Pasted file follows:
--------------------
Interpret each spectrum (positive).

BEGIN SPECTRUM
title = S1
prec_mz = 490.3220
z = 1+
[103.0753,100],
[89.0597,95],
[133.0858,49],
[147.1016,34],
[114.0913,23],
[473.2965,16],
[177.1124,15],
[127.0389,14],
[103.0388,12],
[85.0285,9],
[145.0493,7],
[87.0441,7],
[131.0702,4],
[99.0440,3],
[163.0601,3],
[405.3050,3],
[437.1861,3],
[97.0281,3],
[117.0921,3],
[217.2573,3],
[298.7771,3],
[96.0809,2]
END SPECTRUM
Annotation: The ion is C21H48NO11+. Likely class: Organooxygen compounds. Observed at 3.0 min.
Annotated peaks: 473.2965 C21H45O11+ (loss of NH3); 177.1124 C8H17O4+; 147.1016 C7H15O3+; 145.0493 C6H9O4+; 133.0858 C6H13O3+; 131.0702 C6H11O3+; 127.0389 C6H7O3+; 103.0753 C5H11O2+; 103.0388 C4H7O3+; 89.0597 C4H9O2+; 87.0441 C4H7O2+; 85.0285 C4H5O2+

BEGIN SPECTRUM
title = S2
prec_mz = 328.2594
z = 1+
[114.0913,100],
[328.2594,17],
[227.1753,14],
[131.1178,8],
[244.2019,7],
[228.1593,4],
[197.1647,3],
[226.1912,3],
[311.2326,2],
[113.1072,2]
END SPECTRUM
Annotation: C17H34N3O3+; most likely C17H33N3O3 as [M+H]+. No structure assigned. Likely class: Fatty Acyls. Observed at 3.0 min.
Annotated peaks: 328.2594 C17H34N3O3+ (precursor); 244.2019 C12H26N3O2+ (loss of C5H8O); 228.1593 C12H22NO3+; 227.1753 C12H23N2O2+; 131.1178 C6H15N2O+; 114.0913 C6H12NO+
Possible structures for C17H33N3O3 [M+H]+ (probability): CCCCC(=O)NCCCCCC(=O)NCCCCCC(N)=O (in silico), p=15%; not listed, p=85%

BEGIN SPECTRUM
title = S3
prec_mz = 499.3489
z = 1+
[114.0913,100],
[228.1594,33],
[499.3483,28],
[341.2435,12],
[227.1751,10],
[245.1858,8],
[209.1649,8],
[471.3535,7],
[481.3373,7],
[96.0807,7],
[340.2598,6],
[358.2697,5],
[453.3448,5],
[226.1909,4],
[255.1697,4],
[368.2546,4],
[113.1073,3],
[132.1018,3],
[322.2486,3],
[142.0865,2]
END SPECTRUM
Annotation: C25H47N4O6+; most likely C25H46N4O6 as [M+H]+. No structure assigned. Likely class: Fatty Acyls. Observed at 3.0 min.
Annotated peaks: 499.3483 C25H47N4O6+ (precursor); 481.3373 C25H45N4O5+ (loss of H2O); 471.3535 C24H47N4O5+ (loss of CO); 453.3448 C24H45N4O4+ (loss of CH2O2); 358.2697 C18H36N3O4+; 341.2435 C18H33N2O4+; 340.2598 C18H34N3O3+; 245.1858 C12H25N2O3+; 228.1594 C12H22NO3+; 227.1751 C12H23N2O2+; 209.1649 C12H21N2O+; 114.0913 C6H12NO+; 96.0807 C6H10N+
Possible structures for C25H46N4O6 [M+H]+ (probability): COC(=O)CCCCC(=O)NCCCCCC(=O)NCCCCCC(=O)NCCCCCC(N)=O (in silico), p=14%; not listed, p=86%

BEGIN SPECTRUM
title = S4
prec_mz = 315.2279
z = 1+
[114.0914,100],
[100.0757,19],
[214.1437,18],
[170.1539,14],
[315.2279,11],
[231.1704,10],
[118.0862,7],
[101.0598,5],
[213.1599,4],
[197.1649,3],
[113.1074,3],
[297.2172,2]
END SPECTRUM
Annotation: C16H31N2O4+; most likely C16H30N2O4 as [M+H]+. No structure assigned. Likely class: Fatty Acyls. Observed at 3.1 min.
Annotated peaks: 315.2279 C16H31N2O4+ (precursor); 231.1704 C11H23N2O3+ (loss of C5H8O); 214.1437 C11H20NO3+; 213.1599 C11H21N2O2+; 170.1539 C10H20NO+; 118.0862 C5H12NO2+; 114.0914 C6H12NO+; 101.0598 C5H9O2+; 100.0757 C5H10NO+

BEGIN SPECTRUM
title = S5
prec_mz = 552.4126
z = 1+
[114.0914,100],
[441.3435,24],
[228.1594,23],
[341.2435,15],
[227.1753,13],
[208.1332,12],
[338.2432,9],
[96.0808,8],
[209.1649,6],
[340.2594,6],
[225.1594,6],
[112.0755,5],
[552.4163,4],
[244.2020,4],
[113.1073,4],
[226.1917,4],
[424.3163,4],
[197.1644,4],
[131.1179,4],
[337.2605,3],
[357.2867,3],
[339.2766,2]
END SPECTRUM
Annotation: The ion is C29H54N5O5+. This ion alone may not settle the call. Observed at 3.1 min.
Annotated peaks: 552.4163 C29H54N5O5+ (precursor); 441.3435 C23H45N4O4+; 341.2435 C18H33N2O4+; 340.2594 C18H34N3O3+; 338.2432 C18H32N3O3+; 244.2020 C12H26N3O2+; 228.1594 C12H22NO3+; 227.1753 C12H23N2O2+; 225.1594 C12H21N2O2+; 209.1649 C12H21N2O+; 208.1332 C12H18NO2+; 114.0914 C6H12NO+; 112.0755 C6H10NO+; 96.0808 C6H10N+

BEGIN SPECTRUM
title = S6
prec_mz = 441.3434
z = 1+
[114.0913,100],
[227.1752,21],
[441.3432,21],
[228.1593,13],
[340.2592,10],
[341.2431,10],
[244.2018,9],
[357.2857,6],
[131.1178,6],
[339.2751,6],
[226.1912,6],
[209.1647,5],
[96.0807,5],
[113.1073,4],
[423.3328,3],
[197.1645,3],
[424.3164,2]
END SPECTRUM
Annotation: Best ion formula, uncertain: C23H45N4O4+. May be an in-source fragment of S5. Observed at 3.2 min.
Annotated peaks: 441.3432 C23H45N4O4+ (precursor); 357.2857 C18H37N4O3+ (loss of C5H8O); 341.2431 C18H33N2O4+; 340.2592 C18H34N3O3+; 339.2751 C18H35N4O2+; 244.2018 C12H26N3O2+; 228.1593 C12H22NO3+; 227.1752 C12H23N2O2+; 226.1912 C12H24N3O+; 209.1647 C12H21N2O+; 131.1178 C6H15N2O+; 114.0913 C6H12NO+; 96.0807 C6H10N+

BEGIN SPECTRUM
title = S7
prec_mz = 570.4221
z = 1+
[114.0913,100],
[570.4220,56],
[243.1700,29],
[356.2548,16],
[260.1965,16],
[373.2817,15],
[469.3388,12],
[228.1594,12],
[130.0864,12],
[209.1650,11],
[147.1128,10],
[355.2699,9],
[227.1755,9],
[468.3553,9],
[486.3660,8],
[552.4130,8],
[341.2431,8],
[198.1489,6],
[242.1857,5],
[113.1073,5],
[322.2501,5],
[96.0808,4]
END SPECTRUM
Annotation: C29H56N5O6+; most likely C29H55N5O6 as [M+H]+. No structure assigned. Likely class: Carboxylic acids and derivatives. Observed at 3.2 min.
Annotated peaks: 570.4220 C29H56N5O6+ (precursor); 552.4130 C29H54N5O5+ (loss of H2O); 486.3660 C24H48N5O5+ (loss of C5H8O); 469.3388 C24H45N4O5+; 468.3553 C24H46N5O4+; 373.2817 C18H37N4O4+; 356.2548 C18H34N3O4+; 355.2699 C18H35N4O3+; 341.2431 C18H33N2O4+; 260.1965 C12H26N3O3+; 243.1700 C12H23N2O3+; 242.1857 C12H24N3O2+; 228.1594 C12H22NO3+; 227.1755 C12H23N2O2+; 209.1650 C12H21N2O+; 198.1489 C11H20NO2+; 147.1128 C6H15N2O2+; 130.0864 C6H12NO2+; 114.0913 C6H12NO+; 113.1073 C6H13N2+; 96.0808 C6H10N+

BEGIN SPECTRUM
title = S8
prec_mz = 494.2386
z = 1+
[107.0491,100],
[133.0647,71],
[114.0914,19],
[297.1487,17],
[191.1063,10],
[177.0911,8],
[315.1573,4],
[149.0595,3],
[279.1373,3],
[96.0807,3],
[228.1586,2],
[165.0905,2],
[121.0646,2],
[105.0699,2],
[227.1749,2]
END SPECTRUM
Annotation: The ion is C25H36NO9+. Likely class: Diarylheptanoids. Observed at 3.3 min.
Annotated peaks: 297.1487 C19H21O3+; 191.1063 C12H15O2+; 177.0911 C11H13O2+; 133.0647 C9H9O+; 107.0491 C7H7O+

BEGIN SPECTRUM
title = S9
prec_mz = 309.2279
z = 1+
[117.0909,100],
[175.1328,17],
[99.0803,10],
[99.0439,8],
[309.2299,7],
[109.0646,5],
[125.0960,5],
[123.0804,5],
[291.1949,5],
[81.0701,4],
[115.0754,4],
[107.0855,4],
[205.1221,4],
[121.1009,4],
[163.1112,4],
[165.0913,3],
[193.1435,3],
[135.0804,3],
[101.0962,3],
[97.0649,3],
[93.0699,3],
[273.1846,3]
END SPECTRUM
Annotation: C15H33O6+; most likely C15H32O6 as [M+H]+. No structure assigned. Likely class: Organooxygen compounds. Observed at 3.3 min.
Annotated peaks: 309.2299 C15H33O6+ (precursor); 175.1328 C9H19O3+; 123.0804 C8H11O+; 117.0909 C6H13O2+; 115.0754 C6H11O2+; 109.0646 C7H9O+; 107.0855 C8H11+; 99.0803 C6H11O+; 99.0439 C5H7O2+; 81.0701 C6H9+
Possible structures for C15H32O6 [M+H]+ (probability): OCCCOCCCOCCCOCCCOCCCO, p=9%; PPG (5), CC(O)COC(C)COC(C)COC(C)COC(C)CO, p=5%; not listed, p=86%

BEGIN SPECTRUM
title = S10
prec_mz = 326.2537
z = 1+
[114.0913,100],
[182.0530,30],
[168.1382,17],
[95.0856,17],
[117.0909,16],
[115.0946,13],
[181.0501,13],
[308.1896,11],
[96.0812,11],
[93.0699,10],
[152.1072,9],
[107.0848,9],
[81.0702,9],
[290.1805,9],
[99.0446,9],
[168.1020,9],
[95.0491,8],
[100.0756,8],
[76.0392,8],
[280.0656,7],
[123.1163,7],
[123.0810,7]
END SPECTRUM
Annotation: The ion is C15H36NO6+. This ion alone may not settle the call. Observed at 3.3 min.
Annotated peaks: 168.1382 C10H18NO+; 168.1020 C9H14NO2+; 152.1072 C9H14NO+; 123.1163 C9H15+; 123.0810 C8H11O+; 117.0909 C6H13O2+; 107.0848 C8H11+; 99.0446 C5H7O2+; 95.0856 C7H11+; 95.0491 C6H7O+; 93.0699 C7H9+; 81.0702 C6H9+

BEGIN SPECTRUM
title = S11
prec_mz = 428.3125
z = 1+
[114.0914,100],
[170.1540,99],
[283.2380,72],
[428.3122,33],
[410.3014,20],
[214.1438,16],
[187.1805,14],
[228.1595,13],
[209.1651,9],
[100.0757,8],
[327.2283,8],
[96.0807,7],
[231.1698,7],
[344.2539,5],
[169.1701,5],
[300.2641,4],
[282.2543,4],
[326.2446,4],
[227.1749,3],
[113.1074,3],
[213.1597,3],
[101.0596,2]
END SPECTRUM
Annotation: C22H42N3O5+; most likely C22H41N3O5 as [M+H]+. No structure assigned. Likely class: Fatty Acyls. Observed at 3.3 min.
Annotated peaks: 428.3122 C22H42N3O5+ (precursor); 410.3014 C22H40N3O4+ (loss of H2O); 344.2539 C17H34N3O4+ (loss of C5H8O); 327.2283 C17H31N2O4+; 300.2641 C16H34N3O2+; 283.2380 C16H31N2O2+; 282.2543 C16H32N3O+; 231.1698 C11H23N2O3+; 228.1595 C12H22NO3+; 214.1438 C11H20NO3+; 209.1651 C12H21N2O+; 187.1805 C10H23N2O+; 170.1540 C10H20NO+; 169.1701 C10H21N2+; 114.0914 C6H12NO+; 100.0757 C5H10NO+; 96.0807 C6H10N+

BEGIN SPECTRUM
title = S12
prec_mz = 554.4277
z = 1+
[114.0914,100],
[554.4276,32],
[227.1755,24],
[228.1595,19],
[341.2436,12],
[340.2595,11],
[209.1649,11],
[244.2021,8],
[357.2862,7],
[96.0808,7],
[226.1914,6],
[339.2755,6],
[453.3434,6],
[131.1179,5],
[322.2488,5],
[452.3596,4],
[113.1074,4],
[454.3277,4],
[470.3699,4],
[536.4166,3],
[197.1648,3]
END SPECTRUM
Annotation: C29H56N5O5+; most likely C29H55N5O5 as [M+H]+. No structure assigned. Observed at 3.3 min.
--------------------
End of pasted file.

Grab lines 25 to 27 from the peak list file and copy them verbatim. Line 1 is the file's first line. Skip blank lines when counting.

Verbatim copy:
[217.2573,3],
[298.7771,3],
[96.0809,2]